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Technical Bookmarks

I have released my web-related bookmarks in an entry titled HTML and CSS resources. Here is another section about more general links to serve general IT and technical project needs.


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Programming in a browser

From a developer's perspective, a web application (called a website back in the days) is made of two parts: The server side code and the client side code.

Writing a program for a web browser is something different than writing for a server. Most of the time, web developers do both as client-side programming is seldom enough to build a UI. Both programming are similar in many ways: You write loops, classes, functions, tests, etc. but they are also very different. This article tries to explain the fundamental differences and what it means for the developer.


Samsung's Galaxy S3 was the biggest selling phone last quarter

And it's not good for everyone

As you may have seen all over the web, Samsung's new flagship phone is now the best selling phones of all. At least, it was last quarter. Will it last or not is a completely different story with the recent release of the iPhone 5, but it sure means one thing: they sold a heck of a lot of them!

And I feel it is deserved. The Galaxy S3 is a great phone.

Now, what does that mean for all the web developers out there? Well, it's pretty bad news. Because now we can rest assured that a heck of a lot of people are going to come to our web sites using the Galaxy S3.

Why is that bad? It's bad because you'll find the Galaxy S3 loaded with the stock Android browser. And the stock Android browser is one of the most monumental piece of crap Google ever produced. Ok, I'm overreacting a bit here, but I'm close. The sheer number of bugs will force us to redeem the usage of some features and will complexify our testing by a large margin.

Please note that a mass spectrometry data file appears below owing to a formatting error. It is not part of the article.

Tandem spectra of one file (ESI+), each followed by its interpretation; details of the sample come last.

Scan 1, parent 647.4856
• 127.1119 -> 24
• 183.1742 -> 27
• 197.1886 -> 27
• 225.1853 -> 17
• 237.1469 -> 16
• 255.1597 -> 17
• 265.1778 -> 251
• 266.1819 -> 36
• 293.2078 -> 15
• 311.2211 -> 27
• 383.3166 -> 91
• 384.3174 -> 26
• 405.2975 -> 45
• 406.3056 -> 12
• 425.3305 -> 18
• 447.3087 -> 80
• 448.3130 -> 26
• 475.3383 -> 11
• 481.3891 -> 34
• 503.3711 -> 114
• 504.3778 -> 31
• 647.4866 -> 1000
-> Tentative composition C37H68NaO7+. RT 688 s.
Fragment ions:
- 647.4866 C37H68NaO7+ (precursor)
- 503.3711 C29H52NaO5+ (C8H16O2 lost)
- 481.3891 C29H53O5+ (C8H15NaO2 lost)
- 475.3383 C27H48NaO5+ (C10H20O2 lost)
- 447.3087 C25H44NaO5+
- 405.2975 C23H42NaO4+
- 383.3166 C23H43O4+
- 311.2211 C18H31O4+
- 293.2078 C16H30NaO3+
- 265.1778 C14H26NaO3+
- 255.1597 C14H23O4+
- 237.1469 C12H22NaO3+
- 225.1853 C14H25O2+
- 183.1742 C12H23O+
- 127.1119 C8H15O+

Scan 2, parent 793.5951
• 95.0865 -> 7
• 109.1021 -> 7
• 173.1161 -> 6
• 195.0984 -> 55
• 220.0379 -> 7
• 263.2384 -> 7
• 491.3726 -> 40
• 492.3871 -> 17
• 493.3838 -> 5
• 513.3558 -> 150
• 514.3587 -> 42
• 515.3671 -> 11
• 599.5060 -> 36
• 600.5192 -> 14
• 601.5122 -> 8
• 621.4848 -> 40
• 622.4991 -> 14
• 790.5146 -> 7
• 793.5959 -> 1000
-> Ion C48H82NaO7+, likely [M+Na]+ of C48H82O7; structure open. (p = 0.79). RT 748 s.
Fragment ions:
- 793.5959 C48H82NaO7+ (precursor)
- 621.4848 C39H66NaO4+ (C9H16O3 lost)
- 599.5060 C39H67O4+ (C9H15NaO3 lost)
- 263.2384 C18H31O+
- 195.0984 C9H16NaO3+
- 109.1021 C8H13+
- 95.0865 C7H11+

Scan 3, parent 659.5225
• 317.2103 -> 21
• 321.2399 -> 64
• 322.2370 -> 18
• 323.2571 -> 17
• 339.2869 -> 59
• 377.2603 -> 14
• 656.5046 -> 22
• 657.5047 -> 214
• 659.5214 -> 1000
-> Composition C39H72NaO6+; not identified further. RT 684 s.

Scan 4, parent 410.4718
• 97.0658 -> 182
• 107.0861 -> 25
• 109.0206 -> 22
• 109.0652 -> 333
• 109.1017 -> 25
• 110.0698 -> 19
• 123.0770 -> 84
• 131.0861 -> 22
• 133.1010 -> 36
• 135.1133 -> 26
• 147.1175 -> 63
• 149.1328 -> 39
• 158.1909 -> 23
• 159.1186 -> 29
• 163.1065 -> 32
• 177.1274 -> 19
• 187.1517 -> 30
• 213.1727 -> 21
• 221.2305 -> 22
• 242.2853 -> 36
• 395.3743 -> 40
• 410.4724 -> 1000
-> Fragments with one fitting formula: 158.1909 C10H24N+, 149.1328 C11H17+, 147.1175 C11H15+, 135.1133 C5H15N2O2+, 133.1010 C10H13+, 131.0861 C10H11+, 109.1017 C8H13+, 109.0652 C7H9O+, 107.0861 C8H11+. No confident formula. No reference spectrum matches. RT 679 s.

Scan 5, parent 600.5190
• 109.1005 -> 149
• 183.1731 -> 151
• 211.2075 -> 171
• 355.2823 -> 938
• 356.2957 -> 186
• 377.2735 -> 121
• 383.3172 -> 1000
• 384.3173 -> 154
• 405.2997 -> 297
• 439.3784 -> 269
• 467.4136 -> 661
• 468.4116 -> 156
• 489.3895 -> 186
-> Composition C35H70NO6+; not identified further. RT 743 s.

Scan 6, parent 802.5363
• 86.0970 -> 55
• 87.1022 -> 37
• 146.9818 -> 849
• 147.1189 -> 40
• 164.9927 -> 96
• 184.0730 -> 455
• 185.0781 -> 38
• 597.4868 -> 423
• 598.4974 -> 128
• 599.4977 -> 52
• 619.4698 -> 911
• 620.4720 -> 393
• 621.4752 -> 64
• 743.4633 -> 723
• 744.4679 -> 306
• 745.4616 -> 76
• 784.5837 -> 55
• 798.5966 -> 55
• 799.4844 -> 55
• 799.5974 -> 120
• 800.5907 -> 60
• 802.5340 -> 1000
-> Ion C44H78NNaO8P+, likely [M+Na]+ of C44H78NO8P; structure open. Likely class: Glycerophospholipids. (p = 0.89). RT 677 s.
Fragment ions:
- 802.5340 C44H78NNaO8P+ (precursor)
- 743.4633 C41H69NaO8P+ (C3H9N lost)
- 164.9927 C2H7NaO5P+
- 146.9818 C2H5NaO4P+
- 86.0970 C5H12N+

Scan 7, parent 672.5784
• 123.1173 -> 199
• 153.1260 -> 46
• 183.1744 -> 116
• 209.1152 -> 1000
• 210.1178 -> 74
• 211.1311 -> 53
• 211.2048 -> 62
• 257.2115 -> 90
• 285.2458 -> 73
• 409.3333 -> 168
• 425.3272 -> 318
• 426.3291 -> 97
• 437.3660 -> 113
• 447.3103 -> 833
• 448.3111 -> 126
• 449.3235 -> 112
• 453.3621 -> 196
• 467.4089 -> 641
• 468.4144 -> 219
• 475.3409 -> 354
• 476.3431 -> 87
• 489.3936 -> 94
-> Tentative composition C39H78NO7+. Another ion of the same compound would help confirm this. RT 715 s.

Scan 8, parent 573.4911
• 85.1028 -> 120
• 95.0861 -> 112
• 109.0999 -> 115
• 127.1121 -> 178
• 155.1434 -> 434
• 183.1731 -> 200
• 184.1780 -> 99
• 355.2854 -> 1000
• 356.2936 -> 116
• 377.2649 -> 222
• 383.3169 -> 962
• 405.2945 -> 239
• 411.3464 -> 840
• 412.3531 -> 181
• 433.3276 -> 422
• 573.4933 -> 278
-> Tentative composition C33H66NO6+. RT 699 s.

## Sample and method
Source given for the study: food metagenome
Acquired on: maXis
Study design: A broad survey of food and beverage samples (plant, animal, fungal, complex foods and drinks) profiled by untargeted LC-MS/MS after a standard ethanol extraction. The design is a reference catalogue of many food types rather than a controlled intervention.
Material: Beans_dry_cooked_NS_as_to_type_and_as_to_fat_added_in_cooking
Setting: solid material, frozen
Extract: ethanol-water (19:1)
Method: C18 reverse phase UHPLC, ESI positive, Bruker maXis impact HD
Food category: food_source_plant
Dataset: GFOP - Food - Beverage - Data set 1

Now, it is not without hope. Mobile devices lifespan is pretty short so one can expect most of these devices to be in a trash can in about 3 years. In the meantime...

You may have heard that Google now releases Chrome as the default browser on the Nexus 7, and you would be right. Google is getting there, and their will to make Chrome the default browser on their latest tablet is probably an indication that Google is aware of the state of their Android stock browser.

Now, brace for impact, and don't assume that the fact that it works on the iPhone means it works on Android. Because it is not true and each webkit browser has its quirks and tricks. And Android's default one gets the crown here.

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Drag and Drop in HTML5

You can find below a link to a very nice article on how to do Drag and Drop on all browsers out there. Very well written and comprehensible. http://weblogs.java.net/blog/manningpubs/archive/2012/10/29/natural-user-interaction-drag-and-drop

Windows 8

Just a week old, already on my nerves

So, they made this new interface. It was once called Metro, but we now are instructed to not call it that way. That's all good. But how do we call it then?

The problem is I want to blog about it. So what?

Let's call it Metro. The hell with it.

So, now that that's settled, let's get started to my first issue about it. Nothing too bad really. It's just... either immature or just fucked up. Here is what I did.